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Washington Voices

High schools form their own football camp to stretch budgets

Sat., June 25, 2011

It’s a glorious summer evening, and the football field at Gonzaga Prep looks like a colorful street fair – if attendees at such events wore football helmets and pads and the streets were paved with artificial turf.

It’s the Overtime Classic, an evening scrimmage at the Border League Football Camp and prep teams from all over the Inland Northwest square off in three goal-line-situation drills: Coeur d’Alene, Post Falls and Lake City from Idaho, Moses Lake along with Ferris, Gonzaga Prep, Mead and Central Valley from the Greater Spokane League. While not taking part in drills this night, University is a camper and, when Central Valley and Lake City traveled to Moses Lake for the day, Wenatchee joined to make it a foursome.

The teams divide into brackets and compete against one another under tie-breaker rules. Teams are guaranteed at least two games, with two advancing to play for the championship.

On Wednesday night, those two teams were Ferris, the defending Class 4A state football champion, and Central Valley.

In many ways, the camp began as an answer for the tough economic times all schools have been facing and turned into a better product for everyone involved.

“This is our third year and it’s been a really good camp for us,” CV coach Rick Giampietri said. “We put it on ourselves instead of going to a college camp. It ends up costing the kids about half what they pay to go to one of those camps and we get in twice the work. Everyone gets about the same number of reps, so it works out well for everyone.”

Ferris coach Jim Sharkey agreed.

“The competition here is great,” he said. “You go away to a camp and that’s not always the case. We have two state champions at this camp: we’re a state champion and Coeur d’Alene is a state champ. And the rest of the competition is first-rate. We love it. We get in a lot of good work here.”

Planning that work takes time.

The coaches get together beginning in January and meet once a month to work out details and plan which teams go where and when.

“Van Troxel comes over from Coeur d’Alene and Todd Griffith drives up from Moses Lake,” Giampietri said. “It takes a lot of planning to make something like this work.”

“It helps that all of the coaches get along so well,” Gonzaga Prep coach Dave McKenna said. “Sure, we’re all pretty competitive on the field. But when it comes to something like this, it’s all about the kids.”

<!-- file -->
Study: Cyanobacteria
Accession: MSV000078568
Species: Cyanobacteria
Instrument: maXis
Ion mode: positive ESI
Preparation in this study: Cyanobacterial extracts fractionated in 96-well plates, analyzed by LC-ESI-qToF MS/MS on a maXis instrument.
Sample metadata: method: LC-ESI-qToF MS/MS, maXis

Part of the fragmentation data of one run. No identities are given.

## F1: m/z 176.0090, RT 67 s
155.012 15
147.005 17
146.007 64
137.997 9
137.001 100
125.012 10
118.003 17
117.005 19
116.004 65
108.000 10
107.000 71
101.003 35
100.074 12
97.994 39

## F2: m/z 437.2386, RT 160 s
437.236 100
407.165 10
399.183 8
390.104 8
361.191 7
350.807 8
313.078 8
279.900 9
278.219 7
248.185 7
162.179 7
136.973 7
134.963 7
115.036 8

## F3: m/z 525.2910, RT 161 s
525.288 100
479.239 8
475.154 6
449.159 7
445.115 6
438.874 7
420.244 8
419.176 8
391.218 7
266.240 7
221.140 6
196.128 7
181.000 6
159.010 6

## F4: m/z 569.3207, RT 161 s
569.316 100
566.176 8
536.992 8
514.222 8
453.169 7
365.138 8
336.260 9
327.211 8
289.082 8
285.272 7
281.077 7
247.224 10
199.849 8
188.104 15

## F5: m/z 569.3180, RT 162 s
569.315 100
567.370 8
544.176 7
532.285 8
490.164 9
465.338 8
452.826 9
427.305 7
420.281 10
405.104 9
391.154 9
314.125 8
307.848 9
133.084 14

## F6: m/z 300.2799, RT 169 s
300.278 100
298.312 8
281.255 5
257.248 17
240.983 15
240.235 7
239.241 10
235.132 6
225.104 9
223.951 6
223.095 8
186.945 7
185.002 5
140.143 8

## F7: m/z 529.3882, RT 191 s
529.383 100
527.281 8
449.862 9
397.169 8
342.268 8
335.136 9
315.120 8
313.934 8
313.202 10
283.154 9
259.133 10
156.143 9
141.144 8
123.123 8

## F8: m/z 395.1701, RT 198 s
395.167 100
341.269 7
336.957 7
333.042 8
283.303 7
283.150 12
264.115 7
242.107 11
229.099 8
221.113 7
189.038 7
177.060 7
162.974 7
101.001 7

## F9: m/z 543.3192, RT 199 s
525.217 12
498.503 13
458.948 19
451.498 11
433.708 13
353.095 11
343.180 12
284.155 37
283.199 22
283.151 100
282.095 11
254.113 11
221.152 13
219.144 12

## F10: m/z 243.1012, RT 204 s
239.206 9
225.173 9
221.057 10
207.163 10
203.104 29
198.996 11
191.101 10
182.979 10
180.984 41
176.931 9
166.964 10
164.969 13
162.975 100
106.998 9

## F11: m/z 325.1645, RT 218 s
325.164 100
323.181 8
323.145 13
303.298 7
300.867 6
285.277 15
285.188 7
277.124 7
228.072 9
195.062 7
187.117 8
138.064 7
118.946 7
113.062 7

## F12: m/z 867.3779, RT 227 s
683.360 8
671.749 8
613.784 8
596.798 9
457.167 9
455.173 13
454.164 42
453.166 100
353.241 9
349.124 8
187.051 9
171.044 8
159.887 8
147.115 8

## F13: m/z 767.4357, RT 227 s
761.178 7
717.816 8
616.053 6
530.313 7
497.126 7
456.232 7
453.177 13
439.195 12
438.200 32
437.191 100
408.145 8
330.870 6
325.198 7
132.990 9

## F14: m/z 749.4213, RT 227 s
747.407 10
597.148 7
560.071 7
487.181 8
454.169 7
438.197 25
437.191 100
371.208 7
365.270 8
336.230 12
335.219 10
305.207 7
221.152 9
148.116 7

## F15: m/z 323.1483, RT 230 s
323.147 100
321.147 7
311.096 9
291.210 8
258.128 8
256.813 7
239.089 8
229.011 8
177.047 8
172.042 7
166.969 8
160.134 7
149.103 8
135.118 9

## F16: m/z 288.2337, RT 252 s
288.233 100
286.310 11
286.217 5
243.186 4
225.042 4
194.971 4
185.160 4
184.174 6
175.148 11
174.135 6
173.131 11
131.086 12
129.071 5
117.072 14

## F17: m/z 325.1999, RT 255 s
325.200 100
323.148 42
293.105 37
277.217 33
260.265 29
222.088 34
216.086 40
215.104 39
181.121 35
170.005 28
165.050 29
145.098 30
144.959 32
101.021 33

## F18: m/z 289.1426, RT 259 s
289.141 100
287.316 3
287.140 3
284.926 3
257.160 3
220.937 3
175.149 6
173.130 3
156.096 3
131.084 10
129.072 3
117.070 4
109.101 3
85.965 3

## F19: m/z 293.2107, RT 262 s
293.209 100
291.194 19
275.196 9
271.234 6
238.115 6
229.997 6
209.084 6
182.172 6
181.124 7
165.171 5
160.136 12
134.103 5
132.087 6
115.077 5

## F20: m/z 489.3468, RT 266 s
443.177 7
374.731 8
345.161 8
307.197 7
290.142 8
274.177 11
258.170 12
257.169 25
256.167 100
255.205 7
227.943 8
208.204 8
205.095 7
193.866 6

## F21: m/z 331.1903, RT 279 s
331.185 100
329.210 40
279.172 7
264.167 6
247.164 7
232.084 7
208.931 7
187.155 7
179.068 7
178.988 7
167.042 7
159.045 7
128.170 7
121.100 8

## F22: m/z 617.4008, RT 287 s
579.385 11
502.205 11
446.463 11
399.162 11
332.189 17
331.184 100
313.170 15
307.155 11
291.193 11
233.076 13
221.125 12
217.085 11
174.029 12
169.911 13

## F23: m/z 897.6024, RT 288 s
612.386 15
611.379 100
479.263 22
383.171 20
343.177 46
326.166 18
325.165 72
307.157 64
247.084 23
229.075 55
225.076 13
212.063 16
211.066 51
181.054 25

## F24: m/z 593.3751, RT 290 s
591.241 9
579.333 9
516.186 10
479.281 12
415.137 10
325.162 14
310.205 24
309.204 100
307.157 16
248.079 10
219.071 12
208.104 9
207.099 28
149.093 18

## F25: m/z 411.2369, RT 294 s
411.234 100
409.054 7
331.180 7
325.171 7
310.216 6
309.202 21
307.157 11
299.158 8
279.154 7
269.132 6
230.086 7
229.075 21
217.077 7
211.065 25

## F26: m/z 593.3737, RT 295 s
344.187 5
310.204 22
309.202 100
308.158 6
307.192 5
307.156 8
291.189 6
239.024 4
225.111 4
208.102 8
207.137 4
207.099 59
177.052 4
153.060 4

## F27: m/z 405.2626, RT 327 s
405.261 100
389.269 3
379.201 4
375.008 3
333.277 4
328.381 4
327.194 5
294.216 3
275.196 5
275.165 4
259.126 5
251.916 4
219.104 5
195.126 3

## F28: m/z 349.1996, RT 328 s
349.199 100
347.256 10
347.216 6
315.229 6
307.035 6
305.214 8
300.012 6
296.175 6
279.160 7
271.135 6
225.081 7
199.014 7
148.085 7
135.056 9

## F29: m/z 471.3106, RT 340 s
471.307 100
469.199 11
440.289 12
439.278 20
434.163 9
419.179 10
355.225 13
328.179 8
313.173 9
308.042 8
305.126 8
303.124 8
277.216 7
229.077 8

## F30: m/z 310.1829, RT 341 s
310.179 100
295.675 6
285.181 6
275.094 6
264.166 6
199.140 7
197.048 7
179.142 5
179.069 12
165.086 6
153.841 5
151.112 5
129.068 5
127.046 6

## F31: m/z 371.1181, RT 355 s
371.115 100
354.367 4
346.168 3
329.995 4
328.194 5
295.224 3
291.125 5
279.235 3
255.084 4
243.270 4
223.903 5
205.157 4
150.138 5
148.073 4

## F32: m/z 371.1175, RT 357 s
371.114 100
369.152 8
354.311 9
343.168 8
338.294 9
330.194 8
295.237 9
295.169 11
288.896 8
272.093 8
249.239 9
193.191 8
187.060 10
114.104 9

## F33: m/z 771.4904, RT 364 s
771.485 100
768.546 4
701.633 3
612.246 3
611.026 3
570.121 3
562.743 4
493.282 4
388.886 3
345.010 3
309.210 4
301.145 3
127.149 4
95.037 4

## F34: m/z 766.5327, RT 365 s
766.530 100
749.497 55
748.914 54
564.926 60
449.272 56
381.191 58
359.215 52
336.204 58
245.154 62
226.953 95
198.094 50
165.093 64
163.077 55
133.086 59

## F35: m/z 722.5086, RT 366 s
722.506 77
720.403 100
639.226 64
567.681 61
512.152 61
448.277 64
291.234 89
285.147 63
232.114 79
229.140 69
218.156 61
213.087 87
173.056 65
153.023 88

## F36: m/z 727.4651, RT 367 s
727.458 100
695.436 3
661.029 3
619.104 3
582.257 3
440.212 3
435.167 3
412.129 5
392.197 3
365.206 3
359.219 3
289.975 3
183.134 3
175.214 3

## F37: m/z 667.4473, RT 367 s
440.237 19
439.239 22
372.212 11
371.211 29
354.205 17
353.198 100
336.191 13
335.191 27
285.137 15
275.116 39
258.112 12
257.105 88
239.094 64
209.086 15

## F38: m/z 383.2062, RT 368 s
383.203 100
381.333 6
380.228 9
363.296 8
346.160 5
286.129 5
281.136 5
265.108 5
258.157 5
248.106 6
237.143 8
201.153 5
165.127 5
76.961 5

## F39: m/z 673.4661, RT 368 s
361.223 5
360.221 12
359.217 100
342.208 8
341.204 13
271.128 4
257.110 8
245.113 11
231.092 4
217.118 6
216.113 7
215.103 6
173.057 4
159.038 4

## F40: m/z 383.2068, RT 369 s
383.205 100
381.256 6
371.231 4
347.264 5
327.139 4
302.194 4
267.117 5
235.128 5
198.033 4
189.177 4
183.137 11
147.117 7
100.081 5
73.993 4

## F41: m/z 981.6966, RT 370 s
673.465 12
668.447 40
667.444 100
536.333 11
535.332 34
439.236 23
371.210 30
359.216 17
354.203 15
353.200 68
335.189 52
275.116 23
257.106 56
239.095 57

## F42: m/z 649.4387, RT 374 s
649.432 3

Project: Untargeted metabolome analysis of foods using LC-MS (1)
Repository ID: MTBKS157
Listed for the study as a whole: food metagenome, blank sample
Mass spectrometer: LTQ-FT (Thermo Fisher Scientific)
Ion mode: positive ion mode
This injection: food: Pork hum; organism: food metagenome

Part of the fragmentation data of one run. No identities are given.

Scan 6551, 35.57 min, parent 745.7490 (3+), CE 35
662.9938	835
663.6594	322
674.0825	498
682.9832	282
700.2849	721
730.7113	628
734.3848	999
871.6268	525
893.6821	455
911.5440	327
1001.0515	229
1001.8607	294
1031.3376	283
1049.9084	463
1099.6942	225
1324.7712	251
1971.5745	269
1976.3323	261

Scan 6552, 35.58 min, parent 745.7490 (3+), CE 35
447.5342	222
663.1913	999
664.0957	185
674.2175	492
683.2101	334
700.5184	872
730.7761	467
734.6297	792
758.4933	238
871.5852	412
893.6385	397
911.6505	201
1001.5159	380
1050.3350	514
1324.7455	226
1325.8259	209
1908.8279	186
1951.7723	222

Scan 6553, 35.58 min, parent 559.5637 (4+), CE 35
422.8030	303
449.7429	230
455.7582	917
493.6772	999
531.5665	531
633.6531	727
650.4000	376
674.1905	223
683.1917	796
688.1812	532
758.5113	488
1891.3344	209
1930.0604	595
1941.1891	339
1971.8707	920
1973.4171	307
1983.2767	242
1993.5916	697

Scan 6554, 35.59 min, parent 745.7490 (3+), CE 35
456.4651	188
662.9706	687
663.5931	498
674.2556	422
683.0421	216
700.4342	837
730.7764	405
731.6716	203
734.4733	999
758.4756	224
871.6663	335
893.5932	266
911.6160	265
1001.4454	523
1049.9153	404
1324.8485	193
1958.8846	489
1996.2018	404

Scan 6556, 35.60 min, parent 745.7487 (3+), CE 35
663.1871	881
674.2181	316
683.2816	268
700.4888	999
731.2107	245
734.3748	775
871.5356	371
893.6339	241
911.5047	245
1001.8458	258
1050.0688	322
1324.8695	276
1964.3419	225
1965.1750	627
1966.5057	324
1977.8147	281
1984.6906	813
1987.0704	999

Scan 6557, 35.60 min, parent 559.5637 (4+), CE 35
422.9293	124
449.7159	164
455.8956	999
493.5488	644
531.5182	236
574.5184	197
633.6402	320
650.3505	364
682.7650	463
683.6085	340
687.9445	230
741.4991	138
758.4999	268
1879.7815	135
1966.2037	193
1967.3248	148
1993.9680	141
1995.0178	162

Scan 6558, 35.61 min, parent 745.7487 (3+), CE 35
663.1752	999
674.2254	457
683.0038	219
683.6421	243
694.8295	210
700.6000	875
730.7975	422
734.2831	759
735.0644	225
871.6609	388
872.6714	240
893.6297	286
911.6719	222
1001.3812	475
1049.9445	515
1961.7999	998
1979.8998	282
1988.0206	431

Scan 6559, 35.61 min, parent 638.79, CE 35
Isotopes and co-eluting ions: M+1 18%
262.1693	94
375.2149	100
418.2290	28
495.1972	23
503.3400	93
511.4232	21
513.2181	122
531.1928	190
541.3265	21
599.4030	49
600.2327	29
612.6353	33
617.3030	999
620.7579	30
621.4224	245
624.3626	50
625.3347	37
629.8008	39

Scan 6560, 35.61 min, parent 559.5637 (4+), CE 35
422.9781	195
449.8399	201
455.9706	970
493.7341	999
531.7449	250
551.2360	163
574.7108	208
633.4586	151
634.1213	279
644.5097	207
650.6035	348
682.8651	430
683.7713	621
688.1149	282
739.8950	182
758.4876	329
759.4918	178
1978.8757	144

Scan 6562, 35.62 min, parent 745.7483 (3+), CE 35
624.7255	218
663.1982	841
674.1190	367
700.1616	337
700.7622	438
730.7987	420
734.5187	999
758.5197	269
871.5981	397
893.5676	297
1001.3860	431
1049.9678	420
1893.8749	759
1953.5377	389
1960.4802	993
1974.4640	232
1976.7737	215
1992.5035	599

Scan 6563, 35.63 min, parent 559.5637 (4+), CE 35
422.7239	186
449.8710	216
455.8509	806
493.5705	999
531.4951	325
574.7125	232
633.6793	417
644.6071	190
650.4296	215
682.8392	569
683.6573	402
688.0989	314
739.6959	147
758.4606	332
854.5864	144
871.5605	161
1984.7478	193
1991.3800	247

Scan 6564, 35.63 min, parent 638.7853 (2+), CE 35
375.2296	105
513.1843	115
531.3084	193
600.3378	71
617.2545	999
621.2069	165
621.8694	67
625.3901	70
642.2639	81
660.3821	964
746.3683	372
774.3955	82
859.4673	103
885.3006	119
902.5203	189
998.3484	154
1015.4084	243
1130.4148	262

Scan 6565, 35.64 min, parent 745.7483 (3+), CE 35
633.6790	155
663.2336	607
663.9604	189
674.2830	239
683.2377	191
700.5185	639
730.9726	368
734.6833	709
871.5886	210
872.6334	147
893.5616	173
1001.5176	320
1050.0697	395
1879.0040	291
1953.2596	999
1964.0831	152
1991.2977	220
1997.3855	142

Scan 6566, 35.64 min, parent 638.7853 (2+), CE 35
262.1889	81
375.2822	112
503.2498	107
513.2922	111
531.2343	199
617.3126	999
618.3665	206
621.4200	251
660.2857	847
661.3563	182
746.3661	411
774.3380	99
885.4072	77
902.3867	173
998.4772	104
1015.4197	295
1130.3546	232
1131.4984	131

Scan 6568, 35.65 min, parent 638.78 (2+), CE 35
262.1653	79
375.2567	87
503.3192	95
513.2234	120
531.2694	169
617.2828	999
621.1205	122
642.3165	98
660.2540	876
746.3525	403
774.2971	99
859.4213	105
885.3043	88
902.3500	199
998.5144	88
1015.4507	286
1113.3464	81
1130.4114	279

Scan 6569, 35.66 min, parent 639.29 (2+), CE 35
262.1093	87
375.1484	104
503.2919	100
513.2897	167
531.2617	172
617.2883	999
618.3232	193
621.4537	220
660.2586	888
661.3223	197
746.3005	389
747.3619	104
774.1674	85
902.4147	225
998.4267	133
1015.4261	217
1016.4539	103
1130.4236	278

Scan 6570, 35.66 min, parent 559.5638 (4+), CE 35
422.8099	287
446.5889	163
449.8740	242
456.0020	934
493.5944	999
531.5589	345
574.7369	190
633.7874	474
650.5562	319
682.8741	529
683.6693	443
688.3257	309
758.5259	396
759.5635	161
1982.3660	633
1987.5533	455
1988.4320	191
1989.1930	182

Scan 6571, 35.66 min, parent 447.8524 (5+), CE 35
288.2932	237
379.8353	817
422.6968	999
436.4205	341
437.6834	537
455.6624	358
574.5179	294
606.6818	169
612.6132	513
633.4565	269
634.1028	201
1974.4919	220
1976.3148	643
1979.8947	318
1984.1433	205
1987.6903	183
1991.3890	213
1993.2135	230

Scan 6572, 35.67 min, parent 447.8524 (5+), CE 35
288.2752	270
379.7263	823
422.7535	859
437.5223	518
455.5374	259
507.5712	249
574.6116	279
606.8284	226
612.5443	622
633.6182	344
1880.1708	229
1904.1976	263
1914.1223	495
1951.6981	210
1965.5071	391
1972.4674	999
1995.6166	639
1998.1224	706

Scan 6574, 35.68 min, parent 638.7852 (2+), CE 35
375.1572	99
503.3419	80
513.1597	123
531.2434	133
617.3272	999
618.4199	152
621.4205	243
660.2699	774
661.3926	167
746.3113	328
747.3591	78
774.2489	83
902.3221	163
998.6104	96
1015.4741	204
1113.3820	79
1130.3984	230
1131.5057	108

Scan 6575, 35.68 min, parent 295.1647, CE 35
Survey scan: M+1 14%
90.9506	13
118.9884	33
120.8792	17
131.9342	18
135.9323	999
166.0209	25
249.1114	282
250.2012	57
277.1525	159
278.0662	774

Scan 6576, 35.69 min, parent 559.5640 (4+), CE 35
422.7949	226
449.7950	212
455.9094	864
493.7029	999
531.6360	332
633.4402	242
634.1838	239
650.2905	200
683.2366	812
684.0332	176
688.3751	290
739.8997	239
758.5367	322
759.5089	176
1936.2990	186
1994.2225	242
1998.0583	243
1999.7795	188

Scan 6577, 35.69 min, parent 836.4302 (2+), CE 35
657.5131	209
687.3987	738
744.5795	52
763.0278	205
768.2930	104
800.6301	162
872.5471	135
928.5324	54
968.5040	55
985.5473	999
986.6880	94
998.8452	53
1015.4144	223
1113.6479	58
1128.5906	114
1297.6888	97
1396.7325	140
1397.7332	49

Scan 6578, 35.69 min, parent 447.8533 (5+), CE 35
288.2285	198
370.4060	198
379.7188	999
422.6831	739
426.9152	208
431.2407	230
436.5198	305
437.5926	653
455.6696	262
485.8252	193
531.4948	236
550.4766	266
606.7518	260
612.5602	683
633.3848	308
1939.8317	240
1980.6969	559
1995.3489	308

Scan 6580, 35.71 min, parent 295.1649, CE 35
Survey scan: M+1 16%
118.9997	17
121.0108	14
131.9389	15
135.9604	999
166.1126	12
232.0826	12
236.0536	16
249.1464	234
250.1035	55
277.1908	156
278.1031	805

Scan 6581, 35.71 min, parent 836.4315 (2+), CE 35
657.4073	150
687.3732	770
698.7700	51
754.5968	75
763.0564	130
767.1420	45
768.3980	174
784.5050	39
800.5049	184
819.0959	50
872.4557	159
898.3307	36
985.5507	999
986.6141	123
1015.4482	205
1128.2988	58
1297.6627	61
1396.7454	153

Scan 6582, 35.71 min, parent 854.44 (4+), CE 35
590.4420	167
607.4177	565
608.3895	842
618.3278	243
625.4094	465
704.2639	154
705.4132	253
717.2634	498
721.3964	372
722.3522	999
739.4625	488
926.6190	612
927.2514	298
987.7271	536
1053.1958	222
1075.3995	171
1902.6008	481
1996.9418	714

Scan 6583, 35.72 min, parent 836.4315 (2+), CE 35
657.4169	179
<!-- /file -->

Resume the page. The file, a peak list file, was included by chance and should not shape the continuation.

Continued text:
Football camps offer something that high school teams won’t normally see until the start of the high school season: competition against someone wearing a different-colored jersey.

Coaches can test players under different situations and in different combinations.

“You get to see kids and how well they compete,” McKenna said. “That can be different from how they are in practice. There are always some eye-openers, some surprises that you weren’t expecting.”

“You get to see how kids work together,” Giampietri said. “You can start to build team chemistry, and you can look at combinations on the line or in the secondary. If a kid is going to make a mistake, you’d much rather see them make mistakes in this kind of environment than in a game later on.”

“For me, it’s all about getting better every day,” Sharkey said. “That’s what we care the most about and I think we’ve done that. You get the chance to start building team chemistry – you have some bus trips, like the trip over to Coeur d’Alene or to Moses Lake. It’s always good when you get the kids together and put them on a bus for an hour or two.”

And by managing which teams take part in the camp, the coaches say, they can make certain of the level of competition they see. Of all nine schools at the Border League camp, Class 3A University, fresh from its first season down from Class 4A, is the smallest school there.

“One of the advantages this camp has is that all of the teams here are big-school teams,” Giampietri said. “That’s not always the case at a college camp. You may get a couple big schools, but you also end up scrimmaging against smaller schools that aren’t the same kind of competition.

“In fact, we got a call from the Eastern Washington football camp, asking if a couple of us would go out there for a day to scrimmage with their two big school teams because there are only two of them and they could use some different competition.”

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